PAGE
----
Mathématiques des temps anciens aux temps modernes
Org: Richard O'Lander et Ronald Sklar (St. John's) [PDF]
 ROBERT BARONE, Buffalo State College, 1300 Elmwood Avenue, Buffalo,
NY 14222
History of Floquet's Characteristic Equation
[PDF] 
A second order ordinary differential equation with real periodic
coefficients mathematically describes synthetic or naturally occurring
systems that involve periodic structure. The solution to this type of
equation was fully investigated by G. Floquet in 1883. Floquet's
characteristic equation is an eigenvalue equation that arises in the
determination of a solution to the differential equation. Floquet's
theorem states that when the roots of the characteristic equation are
distinct, the solutions satisfying the differential equation are
linearly independent. Floquet's characteristic equation has found
wide application in stability theory and wave propagation in periodic
structure spanning many fields of science and engineering. We trace
the history of Floquet's characteristic equation beginning in the late
nineteenth century through the twentieth century and finally into the
new millennium.
 ROBERT DAWSON, Saint Mary's University, Halifax, Nova Scotia
"The Hardest Set of Arithmetical Problems in Existence"
[PDF] 
Workman's Tutorial Arithmetic was a high school textbook written
around 1900 in Britain that contained what the author referred to as
"... I believe, the hardest set of arithmetical problems in
existence." This talk will examine some aspects of this textbook,
with special consideration of some of the infamous problems, and of
what constituted "arithmetic" at that time.
 JAMES GUYKER, Buffalo State College, 1300 Elmwood Avenue, Buffalo, New
York 14222, USA
Vector Spaces of Magic Squares
[PDF] 
An interesting example to use to illustrate the notions of linear
algebra is the vector space M(n) of real magic squares of order n.
In 1910 E. Bergholt obtained a formula for generating magic squares of
order four from eight arbitrary real numbers, thereby extending the
solution to the ancient problem of constructing one with sixteen
consecutive integers. J. Chernick generalized this formula in 1938 in
describing a basis for the space M(n) for any n. We show that the
orthogonal projection of any n×n matrix onto M(n) has a simple,
closed form and its complementary projection may be explicitly
described in terms of the projections onto the spaces of affine,
coaffine, and doubly affine matrices.
 SANFORD SEGAL, University of Rochester
Helmut Hasse
[PDF] 
After World War I, Helmut Hasse was shunned by many North American
mathematicians as a Nazi collaborator. Hasse did support Hitler, and
was praised by Nazi functionaries, but the full story of his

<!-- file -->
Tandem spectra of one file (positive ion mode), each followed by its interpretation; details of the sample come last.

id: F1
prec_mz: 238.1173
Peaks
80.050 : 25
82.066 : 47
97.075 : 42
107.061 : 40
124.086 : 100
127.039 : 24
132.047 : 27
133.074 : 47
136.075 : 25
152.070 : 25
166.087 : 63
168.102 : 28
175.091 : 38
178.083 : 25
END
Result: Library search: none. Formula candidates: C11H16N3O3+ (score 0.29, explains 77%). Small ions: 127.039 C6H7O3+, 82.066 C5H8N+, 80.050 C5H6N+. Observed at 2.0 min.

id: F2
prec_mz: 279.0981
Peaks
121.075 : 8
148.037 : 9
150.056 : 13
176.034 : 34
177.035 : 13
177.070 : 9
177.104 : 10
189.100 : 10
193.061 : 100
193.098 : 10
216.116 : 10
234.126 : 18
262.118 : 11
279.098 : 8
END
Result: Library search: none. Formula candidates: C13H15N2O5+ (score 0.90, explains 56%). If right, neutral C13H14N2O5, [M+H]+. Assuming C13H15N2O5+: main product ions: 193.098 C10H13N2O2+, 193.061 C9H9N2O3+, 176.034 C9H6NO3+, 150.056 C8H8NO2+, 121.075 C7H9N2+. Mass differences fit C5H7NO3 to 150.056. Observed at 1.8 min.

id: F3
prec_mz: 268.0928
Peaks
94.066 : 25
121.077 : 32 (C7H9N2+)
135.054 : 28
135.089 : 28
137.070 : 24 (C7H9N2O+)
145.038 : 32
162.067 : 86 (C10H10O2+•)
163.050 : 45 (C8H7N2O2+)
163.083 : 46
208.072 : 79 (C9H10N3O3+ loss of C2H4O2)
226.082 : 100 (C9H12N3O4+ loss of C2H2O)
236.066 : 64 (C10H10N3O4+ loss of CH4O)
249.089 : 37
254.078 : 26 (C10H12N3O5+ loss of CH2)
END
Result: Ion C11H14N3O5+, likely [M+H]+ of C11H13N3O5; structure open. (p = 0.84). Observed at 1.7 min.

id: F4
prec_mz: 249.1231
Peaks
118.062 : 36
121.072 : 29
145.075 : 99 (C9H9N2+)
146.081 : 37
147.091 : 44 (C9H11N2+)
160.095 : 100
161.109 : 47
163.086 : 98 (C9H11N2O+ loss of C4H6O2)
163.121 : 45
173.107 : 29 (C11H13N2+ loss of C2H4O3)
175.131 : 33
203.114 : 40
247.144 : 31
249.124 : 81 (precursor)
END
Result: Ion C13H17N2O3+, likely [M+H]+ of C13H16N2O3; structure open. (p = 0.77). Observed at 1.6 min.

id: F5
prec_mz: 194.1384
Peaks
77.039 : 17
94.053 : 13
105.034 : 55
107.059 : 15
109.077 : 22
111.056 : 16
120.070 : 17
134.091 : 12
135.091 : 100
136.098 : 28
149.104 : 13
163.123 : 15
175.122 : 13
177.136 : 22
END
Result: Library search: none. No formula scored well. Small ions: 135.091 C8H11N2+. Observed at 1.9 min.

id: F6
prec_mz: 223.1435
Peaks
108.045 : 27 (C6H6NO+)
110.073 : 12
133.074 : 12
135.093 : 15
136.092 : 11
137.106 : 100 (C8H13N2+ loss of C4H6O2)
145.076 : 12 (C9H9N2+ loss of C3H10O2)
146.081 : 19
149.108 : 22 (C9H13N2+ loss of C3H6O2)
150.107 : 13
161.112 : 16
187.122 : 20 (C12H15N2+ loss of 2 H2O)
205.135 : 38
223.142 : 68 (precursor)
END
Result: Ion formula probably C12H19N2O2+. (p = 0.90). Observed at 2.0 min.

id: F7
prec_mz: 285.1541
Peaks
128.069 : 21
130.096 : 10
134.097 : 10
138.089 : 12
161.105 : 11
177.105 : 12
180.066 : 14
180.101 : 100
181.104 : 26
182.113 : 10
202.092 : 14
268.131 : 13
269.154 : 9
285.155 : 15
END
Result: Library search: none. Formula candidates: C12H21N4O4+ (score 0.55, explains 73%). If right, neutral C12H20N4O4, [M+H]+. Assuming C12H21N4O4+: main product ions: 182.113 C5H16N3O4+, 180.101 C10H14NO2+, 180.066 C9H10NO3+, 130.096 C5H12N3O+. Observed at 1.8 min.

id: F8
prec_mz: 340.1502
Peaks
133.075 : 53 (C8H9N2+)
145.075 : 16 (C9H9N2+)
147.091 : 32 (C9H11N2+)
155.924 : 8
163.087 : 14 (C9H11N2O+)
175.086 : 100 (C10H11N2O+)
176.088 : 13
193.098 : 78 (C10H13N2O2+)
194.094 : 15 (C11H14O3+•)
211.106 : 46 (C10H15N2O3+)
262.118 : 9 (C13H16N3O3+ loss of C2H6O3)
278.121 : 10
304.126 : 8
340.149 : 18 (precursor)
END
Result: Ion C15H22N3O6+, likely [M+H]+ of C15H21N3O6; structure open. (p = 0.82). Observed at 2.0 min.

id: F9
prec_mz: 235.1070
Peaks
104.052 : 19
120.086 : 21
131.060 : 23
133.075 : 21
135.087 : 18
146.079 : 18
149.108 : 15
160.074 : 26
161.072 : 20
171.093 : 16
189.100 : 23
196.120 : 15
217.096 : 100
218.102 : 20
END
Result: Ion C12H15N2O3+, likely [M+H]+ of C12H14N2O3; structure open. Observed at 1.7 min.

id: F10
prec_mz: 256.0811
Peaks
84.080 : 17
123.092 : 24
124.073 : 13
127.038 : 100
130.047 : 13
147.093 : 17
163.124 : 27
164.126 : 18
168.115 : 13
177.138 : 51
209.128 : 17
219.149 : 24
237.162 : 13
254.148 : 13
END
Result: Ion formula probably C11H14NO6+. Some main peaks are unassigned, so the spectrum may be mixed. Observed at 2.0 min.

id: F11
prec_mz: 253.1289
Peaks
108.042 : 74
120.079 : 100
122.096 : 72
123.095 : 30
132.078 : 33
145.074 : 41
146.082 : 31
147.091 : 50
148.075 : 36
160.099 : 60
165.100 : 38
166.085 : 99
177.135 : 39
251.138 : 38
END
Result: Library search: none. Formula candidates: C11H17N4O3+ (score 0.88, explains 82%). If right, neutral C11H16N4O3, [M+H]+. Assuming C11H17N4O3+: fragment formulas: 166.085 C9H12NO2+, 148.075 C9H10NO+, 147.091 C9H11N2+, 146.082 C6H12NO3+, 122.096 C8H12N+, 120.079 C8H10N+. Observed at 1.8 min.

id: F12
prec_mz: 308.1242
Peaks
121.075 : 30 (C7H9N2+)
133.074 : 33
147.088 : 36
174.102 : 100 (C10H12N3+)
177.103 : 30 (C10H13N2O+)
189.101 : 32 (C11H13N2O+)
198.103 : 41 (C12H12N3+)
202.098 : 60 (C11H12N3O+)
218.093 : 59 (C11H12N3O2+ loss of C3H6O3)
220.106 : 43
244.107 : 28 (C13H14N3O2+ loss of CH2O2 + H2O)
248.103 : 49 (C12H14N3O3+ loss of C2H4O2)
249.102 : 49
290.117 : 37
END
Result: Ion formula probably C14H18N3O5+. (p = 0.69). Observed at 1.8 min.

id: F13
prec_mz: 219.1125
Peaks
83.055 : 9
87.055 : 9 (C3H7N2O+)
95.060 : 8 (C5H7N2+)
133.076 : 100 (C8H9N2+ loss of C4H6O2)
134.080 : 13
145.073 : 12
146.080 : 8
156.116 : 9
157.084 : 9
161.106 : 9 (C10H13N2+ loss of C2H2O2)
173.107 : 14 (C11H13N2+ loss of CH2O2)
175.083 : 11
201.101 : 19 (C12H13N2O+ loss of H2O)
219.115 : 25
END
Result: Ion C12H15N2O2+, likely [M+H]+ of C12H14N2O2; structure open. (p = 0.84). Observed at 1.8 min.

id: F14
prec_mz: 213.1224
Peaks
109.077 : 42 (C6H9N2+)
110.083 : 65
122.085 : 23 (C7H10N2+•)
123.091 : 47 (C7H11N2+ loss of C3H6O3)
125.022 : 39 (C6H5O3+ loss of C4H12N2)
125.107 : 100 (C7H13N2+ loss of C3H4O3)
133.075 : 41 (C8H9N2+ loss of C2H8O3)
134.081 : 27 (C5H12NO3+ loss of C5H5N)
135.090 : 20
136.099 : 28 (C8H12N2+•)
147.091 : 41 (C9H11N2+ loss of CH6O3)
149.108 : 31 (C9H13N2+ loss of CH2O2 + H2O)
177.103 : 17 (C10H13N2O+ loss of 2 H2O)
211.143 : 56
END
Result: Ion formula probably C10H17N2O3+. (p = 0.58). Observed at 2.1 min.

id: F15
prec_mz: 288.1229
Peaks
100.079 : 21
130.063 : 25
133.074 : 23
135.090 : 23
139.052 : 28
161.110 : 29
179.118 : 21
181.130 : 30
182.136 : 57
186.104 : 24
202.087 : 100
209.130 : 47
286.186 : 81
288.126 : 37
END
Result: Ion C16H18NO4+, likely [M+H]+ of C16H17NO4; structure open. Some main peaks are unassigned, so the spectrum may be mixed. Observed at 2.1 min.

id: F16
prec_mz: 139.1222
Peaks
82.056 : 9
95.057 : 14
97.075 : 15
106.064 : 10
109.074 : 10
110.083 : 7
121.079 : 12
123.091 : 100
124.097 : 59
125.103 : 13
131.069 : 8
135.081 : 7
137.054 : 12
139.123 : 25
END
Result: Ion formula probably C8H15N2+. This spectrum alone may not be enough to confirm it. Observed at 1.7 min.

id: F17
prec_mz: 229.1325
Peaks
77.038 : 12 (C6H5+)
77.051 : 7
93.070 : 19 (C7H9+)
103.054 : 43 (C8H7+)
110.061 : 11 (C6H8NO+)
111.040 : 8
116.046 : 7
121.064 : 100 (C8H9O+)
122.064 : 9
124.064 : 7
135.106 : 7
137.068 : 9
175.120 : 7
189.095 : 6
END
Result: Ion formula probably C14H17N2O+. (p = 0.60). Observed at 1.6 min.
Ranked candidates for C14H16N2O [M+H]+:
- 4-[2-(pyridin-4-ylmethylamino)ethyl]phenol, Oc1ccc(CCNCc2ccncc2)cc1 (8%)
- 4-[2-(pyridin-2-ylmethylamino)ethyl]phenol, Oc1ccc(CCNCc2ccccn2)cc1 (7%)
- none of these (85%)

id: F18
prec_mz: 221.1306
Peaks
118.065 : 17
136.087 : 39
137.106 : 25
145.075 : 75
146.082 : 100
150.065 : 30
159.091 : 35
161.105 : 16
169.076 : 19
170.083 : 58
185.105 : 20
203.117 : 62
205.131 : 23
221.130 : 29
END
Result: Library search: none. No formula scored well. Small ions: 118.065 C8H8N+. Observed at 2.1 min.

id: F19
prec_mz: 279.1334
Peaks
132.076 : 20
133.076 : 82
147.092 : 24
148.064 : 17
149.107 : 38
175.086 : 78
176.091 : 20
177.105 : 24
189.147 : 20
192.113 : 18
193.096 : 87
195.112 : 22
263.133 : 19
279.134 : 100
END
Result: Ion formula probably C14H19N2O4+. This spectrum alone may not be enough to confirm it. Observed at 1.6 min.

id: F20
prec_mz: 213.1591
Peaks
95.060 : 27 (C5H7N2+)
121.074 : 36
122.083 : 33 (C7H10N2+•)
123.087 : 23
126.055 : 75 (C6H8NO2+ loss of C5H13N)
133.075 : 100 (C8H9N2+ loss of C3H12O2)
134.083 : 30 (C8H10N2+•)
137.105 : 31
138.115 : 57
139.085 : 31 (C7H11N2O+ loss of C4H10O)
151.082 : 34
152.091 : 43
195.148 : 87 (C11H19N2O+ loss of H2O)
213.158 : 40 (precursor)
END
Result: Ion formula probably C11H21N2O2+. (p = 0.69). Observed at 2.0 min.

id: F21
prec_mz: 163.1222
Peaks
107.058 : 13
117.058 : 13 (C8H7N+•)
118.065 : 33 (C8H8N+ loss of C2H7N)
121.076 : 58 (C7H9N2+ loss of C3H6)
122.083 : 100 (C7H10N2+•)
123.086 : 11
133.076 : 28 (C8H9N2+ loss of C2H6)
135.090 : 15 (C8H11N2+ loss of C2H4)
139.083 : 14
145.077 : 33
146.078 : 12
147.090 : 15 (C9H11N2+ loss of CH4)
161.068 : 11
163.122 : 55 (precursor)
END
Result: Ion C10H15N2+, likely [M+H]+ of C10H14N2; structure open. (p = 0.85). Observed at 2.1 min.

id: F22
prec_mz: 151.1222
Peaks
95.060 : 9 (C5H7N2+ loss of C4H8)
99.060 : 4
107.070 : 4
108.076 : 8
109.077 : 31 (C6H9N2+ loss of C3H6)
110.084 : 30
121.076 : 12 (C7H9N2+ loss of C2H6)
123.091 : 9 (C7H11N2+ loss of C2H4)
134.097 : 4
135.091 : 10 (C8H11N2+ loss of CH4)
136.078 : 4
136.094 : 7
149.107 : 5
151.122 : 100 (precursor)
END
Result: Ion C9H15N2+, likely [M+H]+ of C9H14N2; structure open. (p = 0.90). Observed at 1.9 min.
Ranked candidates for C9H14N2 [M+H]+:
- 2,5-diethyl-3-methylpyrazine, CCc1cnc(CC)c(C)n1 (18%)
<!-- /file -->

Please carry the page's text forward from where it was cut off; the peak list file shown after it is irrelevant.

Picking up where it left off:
involvement, which will be sketched, is much more complicated.
 GEORGE STYAN, McGill University, Montreal
Issai Schur (18751941) and the Early Development of the
Schur Complement: Photographs, Documents and Biographical
Remarks
[PDF] 
We comment on the development of the Schur complement from 1812
through 1968 when it was so named and given a notation by Emilie
Virginia Haynsworth (19161985). The adjectival noun "Schur" was
chosen because of the Hilfssatz in the paper by Issai Schur
(18751941) published in 1917 in the Journal für die reine und
angewandte Mathematik (vol. 147, pp. 205232), in which the
Schur determinant formula was introduced.
Following some biographical remarks about Issai Schur, we present the
Banachiewicz inversion formula for the inverse of a nonsingular
partitioned block matrix which was introduced in 1937 by the
astronomer Tadeusz Banachiewicz (18821954). We note, however, that
closely related results were obtained earlier in 1923 by the geodesist
Hans Boltz (18831947) and in 1933 by Ralf Lohan (b. 1902).
We illustrate our findings with several photographs and copies of
original documents. [Joint research with Simo Puntanen (University of
Tampere) supplementing Chapter 0 in The Schur Complement and Its
Applications, Series: Numerical Methods and Algorithms 4 (Fuzhen
Zhang, ed.), Springer 2005; see also Issai Schur (18751941) and
the Early Development of the Schur Complement, with Applications to
Statistics and Probability by Simo Puntanen & George P. H. Styan,
Report A 346, Dept. of Mathematics, Statistics & Philosophy,
University of Tampere, July 2004.]
 ROBERT THOMAS, University of Manitoba, Winnipeg, MB R3T 2N2
Euclid's NonEuclidean Geometry
[PDF] 
One sometimes hears it said that Euclid's Elements is a
compendium of the mathematical or geometrical results that were known
at the time of writing. While Euclid's Conics ought to be a
counterexample, it is not extant and so is useless. Another of
Euclid's books, his astronomy book the Phaenomena, is not
itself a counterexample either because it contains no significant
geometrical results. But it makes definite presuppositions of
geometrical theorems well outside the material of the Elements.
The paper illustrates some of these.